Top 10 food sources for brain-healthy omega-3s

Wednesday, August 26, 2015 by

Omega-3s are essential to a healthy, well-balanced diet. Unlike fats that can be made from resources inside the body, omega-3 fats must be acquired by taste. Because the body doesn’t produce omega-3s, it’s important to integrate them into your diet.

But what exactly are omega-3s? Omega-3s refer to omega-3 fatty acids, which are the building blocks of fat. They help build cell membranes, regulate blood clotting and affect the function of cell receptors.

Omega-3s have numerous health benefits. Unfortunately, the standard American diet is low in omega-3s. Fortunately, you can easily incorporate omega-3s into your diet with the following food.

Salmon has been rejoiced as an excellent source for omega-3s. Just two servings of salmon covers a week’s worth of omega-3s recommended by the American Heart Association. When shopping, however, it’s important to know where your fish comes from, since salmon is known to have varying levels of mercury. Farm raised salmon usually has more toxins than wild salmon.

Flaxseed oil
If you are looking for an alternative, plant-based source of omega-3s, flaxseed oil takes the cake. Flaxseed oil is plentiful in fiber, protein and, you guessed it, omega-3s. There are plenty of genetically modified versions of flaxseed oil available, so much sure to purchase organic.

Walnuts are the only nut that is a significant source for an omega-3 fatty acid called alpha-linolenic acid, ALA. ALA has been shown to help reduce cholesterol levels, blood pressure and inflammation. According to a 2009 meta-analysis published in the The American Journal of Clinical Nutrition, walnuts helped decrease LDL “bad” cholesterol and total cholesterol without causing weight gain.

Unlike fish, you can eat walnuts on the go, but don’t go overboard. The recommended daily serving of walnuts is one ounce, which is about one cup of 12 to 14 walnut halves. They can be added to salads, cereal and yogurt.

Kidney beans
Kidney beans and legumes do not have as many omega-3s as seeds or nuts, but that is no reason to skip this magical fruit. One cup of kidney beans has just under a gram of fat and contains 301 milligrams of omega-3 fats. That’s more than four ounces of shrimp, which only has 200 milligrams of omega-3 fats.

Beans are a good way to balance omega-3 fatty acids with omega-6 fatty acids. Many foods are high in omega-6s but low in omega-3s. Black beans, for example, have a near 50/50 ratio of omega-3 acids and omega-6 acids; whereas kidney beans have about 50 percent more omega-3s than omega-6s. Among all the beans available, however, mung beans are king with nearly fifteen times more omega-3s than omega-6s.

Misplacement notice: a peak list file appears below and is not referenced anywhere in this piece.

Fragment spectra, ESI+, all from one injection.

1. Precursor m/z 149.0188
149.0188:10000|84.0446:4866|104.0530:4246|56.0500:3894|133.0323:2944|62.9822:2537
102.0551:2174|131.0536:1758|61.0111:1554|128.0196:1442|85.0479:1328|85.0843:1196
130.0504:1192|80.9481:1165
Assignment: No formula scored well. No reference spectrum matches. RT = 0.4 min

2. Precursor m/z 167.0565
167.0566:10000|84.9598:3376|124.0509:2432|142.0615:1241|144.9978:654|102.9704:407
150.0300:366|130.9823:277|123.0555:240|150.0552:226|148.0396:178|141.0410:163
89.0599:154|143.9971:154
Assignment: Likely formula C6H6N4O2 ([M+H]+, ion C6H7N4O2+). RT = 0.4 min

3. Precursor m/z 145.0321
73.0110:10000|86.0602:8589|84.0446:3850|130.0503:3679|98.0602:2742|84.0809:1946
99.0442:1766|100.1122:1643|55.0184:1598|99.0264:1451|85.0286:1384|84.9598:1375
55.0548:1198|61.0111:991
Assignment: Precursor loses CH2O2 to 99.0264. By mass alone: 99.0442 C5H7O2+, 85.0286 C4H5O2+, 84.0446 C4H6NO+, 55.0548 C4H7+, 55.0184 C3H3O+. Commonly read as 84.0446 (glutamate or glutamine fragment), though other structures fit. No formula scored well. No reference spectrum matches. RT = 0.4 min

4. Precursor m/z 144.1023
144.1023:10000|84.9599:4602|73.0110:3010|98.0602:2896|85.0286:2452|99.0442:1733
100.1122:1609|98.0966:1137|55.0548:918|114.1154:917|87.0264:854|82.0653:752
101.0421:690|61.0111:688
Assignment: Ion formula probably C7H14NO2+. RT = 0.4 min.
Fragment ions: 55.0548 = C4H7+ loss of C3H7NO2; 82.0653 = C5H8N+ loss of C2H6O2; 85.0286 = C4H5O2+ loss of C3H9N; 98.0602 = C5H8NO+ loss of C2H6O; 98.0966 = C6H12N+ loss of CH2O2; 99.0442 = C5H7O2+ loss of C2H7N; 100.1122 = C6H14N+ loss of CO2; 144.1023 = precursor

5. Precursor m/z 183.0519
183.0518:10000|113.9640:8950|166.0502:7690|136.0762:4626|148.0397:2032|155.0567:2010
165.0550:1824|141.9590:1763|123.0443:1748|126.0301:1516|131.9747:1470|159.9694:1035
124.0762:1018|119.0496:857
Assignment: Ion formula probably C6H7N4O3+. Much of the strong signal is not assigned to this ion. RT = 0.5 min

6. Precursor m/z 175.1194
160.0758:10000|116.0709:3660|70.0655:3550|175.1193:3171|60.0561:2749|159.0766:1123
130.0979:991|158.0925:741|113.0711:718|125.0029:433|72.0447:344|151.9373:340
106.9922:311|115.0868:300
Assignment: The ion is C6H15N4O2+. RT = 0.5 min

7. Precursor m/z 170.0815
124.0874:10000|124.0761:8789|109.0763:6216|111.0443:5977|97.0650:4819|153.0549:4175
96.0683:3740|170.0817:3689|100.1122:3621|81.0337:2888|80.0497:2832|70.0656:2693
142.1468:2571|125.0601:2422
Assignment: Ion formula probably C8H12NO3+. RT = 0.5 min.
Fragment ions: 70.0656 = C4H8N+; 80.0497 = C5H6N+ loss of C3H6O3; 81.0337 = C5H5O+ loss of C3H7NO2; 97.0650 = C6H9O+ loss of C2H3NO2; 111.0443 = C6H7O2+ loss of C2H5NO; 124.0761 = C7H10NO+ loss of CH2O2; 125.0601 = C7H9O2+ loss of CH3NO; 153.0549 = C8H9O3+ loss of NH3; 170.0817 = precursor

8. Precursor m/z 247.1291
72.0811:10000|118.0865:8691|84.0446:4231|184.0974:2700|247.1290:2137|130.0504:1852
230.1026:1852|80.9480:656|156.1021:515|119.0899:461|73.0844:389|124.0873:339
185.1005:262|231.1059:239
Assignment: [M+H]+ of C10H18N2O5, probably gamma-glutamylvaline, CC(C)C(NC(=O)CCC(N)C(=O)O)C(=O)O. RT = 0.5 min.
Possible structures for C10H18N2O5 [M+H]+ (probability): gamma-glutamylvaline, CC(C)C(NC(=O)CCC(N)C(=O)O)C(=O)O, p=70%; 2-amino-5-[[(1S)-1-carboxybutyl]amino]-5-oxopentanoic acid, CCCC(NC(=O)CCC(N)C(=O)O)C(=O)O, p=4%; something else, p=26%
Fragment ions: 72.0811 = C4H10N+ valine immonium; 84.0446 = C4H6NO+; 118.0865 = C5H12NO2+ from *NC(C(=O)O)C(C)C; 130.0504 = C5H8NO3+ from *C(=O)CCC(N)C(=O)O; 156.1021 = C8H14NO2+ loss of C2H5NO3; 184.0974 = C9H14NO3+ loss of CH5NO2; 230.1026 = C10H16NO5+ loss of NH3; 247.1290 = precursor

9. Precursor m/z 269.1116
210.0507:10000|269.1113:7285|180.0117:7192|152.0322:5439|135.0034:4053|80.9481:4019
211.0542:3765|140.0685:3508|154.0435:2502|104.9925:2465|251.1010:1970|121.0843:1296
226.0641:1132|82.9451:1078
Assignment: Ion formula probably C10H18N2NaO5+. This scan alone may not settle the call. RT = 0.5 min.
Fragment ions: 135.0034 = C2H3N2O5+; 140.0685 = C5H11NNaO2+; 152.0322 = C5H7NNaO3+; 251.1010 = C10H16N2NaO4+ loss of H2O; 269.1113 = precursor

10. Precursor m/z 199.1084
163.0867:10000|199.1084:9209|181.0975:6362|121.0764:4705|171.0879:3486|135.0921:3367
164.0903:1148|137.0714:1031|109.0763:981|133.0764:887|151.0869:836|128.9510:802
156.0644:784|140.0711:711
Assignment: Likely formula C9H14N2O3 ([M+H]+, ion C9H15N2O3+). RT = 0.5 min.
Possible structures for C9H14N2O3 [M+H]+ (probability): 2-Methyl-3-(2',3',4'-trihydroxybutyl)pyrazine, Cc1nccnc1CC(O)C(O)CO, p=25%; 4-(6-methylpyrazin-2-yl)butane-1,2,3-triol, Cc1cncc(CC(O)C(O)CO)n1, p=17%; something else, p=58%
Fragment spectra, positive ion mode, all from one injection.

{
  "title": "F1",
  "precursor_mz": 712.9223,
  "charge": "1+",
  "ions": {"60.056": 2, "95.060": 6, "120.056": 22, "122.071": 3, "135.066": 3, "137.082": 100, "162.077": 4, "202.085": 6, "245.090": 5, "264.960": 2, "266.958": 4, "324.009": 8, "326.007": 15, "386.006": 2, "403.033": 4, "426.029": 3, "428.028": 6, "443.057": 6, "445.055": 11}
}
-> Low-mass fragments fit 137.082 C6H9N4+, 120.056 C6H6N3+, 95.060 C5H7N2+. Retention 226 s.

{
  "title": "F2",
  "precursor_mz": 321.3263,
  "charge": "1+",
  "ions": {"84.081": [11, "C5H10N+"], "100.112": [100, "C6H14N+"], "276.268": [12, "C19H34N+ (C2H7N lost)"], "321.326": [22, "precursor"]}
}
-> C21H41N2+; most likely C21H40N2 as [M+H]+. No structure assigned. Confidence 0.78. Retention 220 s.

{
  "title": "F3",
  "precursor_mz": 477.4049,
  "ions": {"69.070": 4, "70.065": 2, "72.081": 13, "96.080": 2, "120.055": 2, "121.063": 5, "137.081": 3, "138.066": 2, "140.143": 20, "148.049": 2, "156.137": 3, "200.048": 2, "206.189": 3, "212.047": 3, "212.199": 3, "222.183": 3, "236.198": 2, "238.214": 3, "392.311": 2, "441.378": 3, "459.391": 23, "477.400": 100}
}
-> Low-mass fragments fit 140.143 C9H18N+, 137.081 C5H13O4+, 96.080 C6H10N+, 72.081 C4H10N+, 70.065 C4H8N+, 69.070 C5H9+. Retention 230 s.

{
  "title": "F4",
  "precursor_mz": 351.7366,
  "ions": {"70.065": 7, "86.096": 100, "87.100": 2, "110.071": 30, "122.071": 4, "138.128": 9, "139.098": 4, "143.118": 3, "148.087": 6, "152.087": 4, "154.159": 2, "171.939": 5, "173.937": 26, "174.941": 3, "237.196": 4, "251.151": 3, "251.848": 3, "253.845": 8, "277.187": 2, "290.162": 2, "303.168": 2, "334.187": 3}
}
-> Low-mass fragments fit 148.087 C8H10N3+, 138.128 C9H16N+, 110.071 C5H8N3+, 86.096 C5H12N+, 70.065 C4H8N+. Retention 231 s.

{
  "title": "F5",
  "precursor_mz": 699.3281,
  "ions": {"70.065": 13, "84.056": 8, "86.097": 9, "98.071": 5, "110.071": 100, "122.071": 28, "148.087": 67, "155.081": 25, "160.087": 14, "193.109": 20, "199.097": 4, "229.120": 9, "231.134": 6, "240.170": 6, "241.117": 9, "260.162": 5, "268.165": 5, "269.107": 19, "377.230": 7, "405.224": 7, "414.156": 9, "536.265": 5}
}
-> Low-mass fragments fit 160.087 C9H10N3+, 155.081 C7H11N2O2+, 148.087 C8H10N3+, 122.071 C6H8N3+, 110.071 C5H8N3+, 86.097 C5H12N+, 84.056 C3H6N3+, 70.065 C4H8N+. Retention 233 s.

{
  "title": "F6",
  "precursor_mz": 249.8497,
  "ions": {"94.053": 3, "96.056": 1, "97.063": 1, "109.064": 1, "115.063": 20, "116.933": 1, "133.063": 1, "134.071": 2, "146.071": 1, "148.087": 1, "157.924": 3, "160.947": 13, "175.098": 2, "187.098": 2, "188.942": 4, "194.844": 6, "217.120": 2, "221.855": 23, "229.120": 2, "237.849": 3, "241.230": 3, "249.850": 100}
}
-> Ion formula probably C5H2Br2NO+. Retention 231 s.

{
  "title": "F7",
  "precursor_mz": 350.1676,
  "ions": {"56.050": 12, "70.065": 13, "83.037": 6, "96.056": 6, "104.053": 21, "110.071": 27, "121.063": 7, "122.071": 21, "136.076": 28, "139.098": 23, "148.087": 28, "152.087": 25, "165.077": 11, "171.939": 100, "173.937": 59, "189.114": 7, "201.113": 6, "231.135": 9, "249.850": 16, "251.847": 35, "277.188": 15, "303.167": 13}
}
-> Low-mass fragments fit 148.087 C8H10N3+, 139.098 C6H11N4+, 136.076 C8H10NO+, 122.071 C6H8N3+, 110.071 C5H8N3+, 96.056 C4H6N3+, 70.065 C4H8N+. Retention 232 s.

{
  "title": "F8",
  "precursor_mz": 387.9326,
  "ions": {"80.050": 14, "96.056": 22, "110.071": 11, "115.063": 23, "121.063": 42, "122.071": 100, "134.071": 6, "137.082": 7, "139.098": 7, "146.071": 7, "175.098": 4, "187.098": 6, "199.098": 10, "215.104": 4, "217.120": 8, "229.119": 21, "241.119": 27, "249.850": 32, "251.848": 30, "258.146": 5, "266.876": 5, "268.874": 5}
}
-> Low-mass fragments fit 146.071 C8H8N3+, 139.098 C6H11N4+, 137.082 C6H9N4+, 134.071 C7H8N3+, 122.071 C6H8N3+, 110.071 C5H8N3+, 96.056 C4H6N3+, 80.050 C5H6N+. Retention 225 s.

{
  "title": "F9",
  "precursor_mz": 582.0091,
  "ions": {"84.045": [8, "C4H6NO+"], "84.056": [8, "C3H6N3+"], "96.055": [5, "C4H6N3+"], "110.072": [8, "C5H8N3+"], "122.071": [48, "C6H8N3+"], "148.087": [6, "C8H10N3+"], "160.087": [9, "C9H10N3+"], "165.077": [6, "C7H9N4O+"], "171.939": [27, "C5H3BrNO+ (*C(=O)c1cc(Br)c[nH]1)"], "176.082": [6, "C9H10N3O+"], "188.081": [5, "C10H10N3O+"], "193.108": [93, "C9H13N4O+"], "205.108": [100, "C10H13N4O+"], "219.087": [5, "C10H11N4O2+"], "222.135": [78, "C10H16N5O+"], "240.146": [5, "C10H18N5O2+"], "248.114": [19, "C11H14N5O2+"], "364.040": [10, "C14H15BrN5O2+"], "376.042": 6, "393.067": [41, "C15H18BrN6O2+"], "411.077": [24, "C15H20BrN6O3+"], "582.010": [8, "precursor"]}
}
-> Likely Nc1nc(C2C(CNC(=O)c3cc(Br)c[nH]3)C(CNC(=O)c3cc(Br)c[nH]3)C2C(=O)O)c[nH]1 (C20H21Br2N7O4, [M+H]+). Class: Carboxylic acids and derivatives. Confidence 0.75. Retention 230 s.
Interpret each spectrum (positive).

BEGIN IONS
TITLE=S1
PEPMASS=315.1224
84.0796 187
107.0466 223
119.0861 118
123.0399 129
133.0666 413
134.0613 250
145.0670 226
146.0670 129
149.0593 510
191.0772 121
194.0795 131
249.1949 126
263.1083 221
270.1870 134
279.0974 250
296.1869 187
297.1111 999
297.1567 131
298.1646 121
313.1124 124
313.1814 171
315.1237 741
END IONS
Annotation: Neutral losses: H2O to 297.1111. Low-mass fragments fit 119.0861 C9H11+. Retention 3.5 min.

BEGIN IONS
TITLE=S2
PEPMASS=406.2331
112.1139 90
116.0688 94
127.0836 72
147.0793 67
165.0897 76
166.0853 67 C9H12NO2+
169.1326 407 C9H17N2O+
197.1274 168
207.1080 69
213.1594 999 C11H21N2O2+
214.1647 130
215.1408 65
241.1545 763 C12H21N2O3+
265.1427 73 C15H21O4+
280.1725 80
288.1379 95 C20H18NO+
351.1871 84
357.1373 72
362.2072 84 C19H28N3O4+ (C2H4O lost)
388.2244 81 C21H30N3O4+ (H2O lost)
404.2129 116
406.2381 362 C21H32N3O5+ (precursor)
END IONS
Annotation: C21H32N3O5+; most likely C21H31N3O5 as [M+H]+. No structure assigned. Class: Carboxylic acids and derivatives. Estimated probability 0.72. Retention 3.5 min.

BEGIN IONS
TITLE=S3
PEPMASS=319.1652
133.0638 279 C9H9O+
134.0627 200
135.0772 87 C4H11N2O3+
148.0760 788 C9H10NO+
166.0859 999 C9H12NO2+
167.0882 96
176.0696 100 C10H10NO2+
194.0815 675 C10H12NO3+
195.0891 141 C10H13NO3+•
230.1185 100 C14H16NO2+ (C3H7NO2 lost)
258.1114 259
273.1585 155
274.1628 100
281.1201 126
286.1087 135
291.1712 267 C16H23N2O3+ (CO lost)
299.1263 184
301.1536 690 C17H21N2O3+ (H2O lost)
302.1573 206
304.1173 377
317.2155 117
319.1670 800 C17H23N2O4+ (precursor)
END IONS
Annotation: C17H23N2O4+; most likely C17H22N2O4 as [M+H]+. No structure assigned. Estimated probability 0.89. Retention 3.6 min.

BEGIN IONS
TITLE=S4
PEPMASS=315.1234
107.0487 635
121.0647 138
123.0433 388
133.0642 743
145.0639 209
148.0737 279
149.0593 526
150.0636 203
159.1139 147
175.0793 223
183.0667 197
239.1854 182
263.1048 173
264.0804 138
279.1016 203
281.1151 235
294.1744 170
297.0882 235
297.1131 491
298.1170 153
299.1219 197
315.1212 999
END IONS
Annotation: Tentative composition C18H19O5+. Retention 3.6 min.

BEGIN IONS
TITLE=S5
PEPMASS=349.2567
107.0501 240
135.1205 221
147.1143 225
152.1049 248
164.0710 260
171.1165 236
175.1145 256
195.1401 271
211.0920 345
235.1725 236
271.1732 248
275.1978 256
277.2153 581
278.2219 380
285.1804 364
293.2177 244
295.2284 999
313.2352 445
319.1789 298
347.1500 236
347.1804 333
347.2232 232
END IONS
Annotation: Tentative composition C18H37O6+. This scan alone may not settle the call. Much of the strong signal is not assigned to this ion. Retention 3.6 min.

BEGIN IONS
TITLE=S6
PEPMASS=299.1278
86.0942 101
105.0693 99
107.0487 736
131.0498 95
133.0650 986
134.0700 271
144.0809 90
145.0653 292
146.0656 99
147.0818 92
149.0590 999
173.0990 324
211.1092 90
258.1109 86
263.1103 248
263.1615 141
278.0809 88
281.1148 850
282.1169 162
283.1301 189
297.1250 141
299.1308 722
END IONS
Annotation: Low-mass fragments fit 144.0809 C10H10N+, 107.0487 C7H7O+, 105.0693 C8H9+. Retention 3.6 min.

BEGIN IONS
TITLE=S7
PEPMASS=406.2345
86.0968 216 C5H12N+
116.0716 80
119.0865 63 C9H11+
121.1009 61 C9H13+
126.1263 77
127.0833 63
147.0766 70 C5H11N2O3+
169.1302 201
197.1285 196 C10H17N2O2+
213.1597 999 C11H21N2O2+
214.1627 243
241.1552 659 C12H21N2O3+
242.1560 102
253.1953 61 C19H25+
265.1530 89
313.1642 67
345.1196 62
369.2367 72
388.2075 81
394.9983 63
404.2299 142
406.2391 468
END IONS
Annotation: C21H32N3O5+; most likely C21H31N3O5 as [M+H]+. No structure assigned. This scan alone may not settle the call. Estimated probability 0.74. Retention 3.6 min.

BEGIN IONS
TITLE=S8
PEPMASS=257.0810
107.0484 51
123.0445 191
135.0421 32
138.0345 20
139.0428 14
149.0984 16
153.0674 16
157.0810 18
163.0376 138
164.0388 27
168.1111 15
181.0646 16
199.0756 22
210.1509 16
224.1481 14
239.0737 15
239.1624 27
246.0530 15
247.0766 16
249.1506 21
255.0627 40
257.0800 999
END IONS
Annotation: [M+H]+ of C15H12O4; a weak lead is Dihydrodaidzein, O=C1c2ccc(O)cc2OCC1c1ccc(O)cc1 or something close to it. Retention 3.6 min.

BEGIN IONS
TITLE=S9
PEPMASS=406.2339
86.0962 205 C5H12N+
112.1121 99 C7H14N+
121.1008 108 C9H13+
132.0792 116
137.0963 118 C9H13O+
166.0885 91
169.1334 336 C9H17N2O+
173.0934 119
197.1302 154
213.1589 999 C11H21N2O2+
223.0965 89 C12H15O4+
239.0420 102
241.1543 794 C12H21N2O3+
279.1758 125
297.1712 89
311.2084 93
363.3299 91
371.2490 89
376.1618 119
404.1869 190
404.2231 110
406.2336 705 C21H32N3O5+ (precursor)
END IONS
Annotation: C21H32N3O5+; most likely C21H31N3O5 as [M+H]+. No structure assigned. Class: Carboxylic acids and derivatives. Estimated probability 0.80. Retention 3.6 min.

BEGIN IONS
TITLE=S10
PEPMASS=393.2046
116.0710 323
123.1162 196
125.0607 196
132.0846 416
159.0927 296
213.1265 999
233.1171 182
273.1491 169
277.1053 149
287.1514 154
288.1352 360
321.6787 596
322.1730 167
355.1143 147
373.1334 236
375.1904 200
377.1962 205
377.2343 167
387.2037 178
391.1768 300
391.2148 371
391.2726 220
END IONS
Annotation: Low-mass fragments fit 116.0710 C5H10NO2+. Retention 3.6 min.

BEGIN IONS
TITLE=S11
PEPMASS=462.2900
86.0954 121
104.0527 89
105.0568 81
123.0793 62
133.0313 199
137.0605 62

Seaweed is the source for omega-3s in fish and seafood, so how can it not be for you too? Seaweed, along with micro algae, are the only known plant sources for EPA and DHA – two amino acids that make up omega-3 fats. There are over 20 different types of seaweed to choose from, some of which have more omega-3s than others. Spirulina is a particularly good source for omega-3s, as is Wakame. Seaweed can be added to a variety of dishes, including soups, dips, wraps and stir fry.

Chia seeds
Chia seeds are tiny black seeds from the Salvia Hispanica plant and are one of the richest plant sources for omega-3s. The lipid profile in chia seeds, an organic compound comprised of fats, is approximately 60 percent omega-3s, making them have the highest amount of omega-3s than any other seed oil. These tiny seeds are also packed with calcium, fiber, protein, and antioxidants. They can be added to baked breads, salads and even smoothies.

In addition to being an excellent source of antioxidants, vitamins and minerals, berries are also a great source for omega-3s. According to a Norwegian study, an average 36 percent of fat in Nordic berries, including blueberry, cloudberry, cowberry, were ALA, the primary type of omega-3 fatty acid in vegetables. Blueberries are the richest source of omega-3s within the berry family tree, with 174mg omega-3s and 259 mg omega-6s per cup. Other berries that make the list strawberries and black berries. Berries can be eaten raw or made into a jam as a pread.

Wild rice
Wild rice is a seed, rather than a grain, of a Native North American long grain marsh grass. This is why wild rice contains omega-3s, whereas traditional white rice does not. Just half a cup of of wild rice has 240 mg of omega-3s fatty acids. It’s also gluten-free, is loaded with antioxidants and has twice as much protein as brown rice. All the more reason to substitute white or brown rice with wild rice.

Grape leaves
Grape leaves aren’t something you usually see on the dinner menu; nevertheless, if you’re trying to boost your intake of omega-3s, grape leaves are a palatable choice. It’s a lesser known fact that grape leaves are edible and have been used in Greek cuisine since ancient times. Packed with A, C, E, K and B vitamins, this heart shaped leaf has a whopping 843 mg of omega-3s per 100 gram serving. These green leaves can be used as a wrap to stuff with rice, pine nuts and fresh herbs.

Winter squash
Winter squash is associated with the autumn season. It’s also associated with anti-inflammatory nutrients like omega-3s. The anti-oxidant and anti-inflammatory nutrients in winter squash may help reduce the risk for various cancers, especially prostate cancer. A cup of cooked winter squash has 338 mg of omega-3s and 203 mg of omega-6s.The squash comes in a variety of shapes and textures, which can be roasted into a soup or sliced as a substitute for spaghetti noodles.

Many people do not have an adequate supply of omega-3s in their diet. Luckily, you can without compensating taste for health. Omega-3s are literally brain food, so be smart and incorporate these foods into your diet.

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